The Framingham audio company yesterday filed a patent lawsuit against a company that makes an iPhone docking system that competes with its own SoundDock offering.
Der Spiegel interviews a Harvard professor who thinks we're nearing the point where we could implant Neanderthal DNA in a human egg. Of course, that would take a woman willing to carry a Neanderthal to term. Actually, several women, because what's the point of growing just one?
No, you would certainly have to create a cohort, so they would have some sense of identity. They could maybe even create a new neo-Neanderthal culture and become a political force.
In a lawsuit filed yesterday, AMD charged that a former vice president and three managers at its Boxborough plant left for jobs at rival NVidia only after copying more than 100,000 confidential documents to take with them to their new jobs.
The suit, filed in US District Court in Worcester against Robert Feldstein and three managers, seeks the return of the files and, naturally, large sums of money, under the federal Computer Fraud and Abuse Act and a Massachusetts trade-secrets law. AMD says the files cover everything from details of upcoming AMD technology to contracts with large customers.
Starts at 2 p.m. opposite the Moakley Courthouse, where Swartz was scheduled to go on trial in a month for downloading documents from an online database.
On Sunday 1/13/2013 from approximately 7:00pm to 10:30pm MIT experienced a denial of service (DoS) attack. During this period external network connectivity to and from MIT was down for the large majority of the Internet. IS&T staff responded and service was restored by 10:30pm.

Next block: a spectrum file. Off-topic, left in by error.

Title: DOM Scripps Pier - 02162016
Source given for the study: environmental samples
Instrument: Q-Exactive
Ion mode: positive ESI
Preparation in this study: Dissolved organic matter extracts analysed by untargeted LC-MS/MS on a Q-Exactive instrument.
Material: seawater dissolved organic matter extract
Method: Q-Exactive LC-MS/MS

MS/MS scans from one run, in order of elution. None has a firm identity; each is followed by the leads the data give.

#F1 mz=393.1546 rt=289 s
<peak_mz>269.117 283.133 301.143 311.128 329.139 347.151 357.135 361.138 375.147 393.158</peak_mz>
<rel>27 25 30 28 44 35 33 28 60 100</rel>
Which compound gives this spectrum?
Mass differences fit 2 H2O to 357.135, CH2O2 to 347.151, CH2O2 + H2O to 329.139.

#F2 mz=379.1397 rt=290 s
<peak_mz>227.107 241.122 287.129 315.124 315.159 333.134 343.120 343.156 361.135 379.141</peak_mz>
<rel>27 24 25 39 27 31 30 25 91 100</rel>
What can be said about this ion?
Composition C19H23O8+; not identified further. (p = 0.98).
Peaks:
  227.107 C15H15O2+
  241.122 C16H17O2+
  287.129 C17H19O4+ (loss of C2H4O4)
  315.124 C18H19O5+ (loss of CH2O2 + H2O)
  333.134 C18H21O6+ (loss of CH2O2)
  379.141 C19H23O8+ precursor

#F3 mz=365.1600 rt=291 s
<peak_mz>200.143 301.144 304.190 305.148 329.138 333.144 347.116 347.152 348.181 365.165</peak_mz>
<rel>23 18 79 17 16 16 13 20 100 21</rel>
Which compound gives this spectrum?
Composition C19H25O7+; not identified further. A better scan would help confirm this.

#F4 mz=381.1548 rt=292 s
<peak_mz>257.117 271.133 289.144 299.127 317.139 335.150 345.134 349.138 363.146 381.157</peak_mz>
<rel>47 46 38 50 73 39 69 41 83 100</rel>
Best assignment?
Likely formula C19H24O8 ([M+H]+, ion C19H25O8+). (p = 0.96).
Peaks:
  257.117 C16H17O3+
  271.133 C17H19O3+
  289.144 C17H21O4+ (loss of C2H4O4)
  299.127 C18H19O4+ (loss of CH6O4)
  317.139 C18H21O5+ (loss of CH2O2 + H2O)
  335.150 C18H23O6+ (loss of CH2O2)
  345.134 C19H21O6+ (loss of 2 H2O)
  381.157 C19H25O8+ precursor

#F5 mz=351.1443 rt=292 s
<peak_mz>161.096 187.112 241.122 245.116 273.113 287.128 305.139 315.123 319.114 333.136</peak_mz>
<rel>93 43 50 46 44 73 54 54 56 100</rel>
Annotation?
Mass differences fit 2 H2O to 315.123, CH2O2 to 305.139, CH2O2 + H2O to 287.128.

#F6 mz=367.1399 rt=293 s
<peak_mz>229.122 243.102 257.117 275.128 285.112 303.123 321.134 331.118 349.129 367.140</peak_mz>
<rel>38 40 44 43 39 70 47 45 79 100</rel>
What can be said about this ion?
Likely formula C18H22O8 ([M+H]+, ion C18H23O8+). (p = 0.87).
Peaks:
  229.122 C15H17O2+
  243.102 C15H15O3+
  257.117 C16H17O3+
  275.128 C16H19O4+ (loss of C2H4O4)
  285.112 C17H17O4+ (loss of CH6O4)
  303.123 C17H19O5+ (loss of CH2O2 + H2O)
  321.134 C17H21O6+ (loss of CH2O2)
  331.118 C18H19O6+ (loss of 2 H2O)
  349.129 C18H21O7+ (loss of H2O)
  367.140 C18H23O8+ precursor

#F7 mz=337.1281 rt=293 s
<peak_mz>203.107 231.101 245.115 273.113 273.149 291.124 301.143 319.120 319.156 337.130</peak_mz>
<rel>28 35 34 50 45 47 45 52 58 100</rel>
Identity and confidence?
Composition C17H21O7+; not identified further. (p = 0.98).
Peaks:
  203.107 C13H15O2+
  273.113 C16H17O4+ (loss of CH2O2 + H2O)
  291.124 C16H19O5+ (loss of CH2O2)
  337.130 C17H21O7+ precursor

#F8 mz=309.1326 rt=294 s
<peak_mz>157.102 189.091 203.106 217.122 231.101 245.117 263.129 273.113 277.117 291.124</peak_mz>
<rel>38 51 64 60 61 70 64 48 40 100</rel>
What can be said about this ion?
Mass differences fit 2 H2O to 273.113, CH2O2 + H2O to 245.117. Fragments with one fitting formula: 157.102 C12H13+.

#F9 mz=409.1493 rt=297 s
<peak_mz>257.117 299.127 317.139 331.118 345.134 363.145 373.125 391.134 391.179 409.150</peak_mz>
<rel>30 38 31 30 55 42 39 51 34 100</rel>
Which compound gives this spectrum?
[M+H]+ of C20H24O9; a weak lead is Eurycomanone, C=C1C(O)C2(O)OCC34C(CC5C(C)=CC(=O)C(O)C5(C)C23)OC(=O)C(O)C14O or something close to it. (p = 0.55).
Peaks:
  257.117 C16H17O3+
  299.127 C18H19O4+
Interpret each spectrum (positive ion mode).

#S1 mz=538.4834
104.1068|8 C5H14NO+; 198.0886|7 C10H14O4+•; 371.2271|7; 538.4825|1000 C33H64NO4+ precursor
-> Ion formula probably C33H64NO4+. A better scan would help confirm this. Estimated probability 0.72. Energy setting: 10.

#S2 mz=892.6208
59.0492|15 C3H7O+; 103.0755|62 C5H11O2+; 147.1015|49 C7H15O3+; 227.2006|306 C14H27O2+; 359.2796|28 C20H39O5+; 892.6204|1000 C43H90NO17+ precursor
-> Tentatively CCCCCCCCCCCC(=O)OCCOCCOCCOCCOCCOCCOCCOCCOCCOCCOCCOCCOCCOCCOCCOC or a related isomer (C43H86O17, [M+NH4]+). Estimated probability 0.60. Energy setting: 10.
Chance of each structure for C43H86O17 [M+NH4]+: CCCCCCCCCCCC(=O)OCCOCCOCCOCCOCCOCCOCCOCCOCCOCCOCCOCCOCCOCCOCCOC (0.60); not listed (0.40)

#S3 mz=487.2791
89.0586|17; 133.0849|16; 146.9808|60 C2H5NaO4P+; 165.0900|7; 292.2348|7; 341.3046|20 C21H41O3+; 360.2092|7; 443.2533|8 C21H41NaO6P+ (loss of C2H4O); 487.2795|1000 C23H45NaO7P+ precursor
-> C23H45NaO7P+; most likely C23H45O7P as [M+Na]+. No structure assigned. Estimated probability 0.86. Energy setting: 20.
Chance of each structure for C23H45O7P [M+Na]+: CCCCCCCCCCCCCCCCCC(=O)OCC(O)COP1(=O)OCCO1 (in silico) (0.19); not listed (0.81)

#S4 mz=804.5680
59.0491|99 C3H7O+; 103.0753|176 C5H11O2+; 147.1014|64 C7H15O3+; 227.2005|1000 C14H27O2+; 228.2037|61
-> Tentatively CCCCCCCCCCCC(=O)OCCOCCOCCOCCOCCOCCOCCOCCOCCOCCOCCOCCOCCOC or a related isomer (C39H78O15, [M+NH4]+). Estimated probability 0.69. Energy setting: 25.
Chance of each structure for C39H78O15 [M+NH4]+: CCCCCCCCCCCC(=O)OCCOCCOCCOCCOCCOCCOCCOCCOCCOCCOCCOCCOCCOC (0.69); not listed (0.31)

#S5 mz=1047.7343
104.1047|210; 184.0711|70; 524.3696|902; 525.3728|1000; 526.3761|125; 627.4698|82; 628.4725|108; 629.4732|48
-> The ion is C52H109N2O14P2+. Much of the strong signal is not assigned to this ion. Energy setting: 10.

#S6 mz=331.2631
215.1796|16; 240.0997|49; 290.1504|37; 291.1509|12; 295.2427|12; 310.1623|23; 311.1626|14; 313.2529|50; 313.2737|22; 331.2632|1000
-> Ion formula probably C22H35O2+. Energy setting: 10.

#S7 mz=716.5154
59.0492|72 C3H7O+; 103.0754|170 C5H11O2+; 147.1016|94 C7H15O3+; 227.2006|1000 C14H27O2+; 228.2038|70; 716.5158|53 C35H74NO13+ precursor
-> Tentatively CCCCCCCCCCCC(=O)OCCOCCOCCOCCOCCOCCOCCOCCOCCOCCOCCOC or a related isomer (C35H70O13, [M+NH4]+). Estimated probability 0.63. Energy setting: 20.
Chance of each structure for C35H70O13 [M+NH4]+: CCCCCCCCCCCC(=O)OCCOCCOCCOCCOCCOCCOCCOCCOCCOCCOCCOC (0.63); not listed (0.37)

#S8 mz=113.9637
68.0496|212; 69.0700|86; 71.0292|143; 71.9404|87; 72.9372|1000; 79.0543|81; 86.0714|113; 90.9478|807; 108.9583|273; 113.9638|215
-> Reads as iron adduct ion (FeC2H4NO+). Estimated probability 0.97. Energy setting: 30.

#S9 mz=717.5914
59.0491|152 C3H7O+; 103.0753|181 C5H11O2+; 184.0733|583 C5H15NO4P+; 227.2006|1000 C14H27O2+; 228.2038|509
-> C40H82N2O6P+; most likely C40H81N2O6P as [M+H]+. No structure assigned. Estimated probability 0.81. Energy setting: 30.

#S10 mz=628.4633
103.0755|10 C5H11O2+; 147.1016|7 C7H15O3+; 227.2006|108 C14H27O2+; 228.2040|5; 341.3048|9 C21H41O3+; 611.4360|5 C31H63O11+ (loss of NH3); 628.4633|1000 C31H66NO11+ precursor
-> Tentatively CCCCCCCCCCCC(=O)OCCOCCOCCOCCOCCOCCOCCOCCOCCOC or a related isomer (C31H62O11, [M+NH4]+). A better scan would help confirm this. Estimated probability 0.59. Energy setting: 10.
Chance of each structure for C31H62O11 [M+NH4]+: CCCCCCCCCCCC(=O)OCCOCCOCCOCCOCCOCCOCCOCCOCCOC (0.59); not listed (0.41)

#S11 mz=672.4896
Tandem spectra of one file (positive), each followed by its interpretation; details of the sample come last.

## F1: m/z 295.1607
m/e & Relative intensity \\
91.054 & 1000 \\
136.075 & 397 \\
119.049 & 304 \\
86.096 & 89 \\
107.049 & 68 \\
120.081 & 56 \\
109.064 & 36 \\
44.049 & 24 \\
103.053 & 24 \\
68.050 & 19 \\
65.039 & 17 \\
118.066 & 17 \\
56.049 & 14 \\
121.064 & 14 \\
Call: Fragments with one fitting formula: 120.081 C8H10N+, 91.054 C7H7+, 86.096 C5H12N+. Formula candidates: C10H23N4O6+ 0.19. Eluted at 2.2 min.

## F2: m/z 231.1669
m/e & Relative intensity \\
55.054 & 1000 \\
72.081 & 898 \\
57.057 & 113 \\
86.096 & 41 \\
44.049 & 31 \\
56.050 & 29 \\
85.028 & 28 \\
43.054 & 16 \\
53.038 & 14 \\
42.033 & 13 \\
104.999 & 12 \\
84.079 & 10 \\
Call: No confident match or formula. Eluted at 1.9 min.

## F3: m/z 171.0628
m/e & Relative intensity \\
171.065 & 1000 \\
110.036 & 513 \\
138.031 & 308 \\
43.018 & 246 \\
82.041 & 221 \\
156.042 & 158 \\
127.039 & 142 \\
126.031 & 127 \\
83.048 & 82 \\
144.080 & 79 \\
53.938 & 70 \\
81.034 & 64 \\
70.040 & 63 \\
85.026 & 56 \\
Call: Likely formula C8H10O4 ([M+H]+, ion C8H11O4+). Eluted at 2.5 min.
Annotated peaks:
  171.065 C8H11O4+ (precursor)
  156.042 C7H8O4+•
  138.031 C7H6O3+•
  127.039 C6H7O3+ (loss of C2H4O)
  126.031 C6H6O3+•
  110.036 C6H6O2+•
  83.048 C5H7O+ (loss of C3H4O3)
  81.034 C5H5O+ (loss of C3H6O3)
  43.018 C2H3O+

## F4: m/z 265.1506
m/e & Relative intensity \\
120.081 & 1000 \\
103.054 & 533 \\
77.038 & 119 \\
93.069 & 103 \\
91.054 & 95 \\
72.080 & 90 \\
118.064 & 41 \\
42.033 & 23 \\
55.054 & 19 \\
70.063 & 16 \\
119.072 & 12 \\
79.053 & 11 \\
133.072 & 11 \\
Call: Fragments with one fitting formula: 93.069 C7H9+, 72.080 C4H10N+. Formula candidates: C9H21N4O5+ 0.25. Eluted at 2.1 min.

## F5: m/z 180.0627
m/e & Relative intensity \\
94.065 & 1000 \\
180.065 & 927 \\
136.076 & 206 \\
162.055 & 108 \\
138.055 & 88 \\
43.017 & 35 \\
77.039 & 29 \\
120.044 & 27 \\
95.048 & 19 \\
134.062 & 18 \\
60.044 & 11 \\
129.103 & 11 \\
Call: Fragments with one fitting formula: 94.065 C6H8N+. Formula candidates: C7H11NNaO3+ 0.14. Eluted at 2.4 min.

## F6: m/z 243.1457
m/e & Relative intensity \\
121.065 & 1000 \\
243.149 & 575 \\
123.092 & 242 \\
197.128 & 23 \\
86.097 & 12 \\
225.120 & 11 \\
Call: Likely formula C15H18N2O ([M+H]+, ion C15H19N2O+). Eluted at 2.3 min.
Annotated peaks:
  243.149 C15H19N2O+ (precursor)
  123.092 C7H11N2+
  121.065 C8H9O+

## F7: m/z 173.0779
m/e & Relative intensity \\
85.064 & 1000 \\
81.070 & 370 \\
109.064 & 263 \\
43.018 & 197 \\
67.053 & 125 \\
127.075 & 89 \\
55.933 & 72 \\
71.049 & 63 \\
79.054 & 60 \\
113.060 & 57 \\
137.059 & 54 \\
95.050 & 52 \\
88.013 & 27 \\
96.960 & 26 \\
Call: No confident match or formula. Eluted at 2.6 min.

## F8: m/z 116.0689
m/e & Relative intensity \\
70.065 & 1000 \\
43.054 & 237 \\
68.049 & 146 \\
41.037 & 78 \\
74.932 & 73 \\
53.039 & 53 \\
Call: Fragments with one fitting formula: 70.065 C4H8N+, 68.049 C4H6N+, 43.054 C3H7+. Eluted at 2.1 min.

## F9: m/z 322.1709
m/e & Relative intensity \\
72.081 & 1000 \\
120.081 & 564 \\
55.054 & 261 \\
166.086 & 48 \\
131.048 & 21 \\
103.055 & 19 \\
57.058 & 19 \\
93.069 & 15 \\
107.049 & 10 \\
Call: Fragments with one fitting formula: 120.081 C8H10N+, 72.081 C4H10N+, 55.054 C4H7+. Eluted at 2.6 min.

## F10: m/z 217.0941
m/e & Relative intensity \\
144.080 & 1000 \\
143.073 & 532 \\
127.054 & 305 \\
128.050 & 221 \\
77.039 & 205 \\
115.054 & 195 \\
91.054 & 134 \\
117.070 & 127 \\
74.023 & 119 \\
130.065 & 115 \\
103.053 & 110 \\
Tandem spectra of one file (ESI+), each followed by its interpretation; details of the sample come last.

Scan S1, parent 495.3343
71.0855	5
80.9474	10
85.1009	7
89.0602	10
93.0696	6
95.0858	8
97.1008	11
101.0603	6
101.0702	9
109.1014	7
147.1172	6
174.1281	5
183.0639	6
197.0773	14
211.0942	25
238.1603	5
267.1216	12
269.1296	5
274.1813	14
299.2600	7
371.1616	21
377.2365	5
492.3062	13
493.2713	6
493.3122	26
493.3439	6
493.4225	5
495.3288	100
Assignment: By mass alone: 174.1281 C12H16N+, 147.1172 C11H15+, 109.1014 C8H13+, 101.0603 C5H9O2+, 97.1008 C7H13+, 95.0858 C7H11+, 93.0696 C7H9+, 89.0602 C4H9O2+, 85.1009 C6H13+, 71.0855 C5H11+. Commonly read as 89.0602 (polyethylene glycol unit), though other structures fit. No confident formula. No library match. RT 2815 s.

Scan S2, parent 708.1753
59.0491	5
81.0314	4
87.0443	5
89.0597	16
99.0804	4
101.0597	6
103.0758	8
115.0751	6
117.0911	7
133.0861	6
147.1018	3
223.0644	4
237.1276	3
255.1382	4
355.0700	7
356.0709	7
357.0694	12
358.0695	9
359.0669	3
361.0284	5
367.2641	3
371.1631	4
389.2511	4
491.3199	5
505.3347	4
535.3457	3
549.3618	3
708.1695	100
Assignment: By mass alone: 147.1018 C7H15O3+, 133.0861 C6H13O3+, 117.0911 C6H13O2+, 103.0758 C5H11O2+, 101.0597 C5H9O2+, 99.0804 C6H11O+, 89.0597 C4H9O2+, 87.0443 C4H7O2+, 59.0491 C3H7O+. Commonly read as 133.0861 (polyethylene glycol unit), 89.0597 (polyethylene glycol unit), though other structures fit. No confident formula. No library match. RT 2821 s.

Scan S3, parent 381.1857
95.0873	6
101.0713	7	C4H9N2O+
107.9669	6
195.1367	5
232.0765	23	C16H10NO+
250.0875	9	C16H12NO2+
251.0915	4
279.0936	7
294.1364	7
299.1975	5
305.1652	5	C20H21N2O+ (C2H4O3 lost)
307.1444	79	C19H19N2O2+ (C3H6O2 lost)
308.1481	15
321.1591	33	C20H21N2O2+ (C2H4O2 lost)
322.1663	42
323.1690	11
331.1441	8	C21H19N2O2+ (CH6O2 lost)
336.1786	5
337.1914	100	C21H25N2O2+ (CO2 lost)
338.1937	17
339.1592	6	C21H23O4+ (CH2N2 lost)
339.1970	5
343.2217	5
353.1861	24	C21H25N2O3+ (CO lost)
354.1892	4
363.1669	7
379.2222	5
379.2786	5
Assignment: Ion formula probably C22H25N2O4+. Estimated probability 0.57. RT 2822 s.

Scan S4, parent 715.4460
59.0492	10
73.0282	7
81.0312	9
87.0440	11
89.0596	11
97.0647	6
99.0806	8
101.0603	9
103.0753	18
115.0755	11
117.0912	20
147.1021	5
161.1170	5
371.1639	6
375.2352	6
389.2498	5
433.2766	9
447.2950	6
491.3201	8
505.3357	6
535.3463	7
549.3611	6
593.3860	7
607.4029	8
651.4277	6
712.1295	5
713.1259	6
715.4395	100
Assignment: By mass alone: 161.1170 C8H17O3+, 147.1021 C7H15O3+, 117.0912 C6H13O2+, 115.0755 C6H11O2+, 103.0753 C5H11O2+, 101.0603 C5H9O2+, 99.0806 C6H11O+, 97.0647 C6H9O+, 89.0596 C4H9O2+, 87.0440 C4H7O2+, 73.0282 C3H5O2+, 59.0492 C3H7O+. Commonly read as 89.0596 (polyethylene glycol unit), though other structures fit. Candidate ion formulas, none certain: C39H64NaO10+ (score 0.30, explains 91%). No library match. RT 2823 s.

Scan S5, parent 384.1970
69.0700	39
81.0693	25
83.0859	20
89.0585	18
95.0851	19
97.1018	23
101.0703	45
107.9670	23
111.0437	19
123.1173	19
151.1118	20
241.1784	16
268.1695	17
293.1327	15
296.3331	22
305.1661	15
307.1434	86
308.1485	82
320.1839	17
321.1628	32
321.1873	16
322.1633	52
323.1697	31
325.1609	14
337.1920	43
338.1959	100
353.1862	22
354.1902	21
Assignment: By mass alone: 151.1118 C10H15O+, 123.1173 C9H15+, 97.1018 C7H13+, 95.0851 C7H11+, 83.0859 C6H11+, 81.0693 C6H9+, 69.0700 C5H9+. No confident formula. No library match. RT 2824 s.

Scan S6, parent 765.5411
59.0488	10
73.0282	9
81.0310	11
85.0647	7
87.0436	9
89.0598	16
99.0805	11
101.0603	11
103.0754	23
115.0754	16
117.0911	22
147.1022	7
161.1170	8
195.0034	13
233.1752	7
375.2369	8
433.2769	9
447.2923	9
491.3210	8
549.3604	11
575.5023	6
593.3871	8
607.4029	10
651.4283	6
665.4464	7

UPDATE, 11:20 p.m.: mit.edu is back up, although the co-gen page still shows the Anonymous message.
Revenge for Aaron Swartz's death? TechCrunch reports MIT's Web site is down, although some testing here (ping and traceroute) suggests the entire mit.edu domain is no longer listed in DNS.
The Tech tweets:
The Times marvels: Biotech Players Lead a Boom in Cambridge.
Xconomy seeks answers in the help wanteds for Amazon's local expansion.
The Globe reports Boston is unveiling a new Web site and iPhone app (sorry, Android and Blackberry users) that let you get a sort of dashboard look at how the city's performing in a variety of areas - based on a $650,000 overhaul of the city's back-end data systems.
On the Web site, each of the main tiles lets you open up even more statistics related to the department it's from.
All kinda cool, but statistics are kind of meaningless without some context and may actually prove misleading depending on how they're used - especially in a large-ish city like ours.
The National Weather Service reports:
A cut fiberoptic line belonging to a commercial phone company has disrupted websites serving the Eastern Region. As this issue is being resolved, we are now operating our websites in backup mode.
Among the sites affected are our own NWS office in Taunton.
Dave Levy compares Uber and arriviste Hailo:
As an end-user, I'll likely go back and forth depending on wait times; the ability to choose and have multiple options only makes transportation around Boston better.
Currently limited to Harvard students, but then again, that's how Facebook started, too.
Ned Bachelder, who organizes a local get-together of programmers who use Python, was getting tired of trying to figure out how to feed the herd. So he's written a script he calls pizza.py to give him an answer.
Luke Timmerman explains why Boston is poised to overtake the Bay Area as the biotech hub of the universe - and his reasons sound a lot like the reasons why the Bay Area overtook the Boston area as the high-tech center of the world: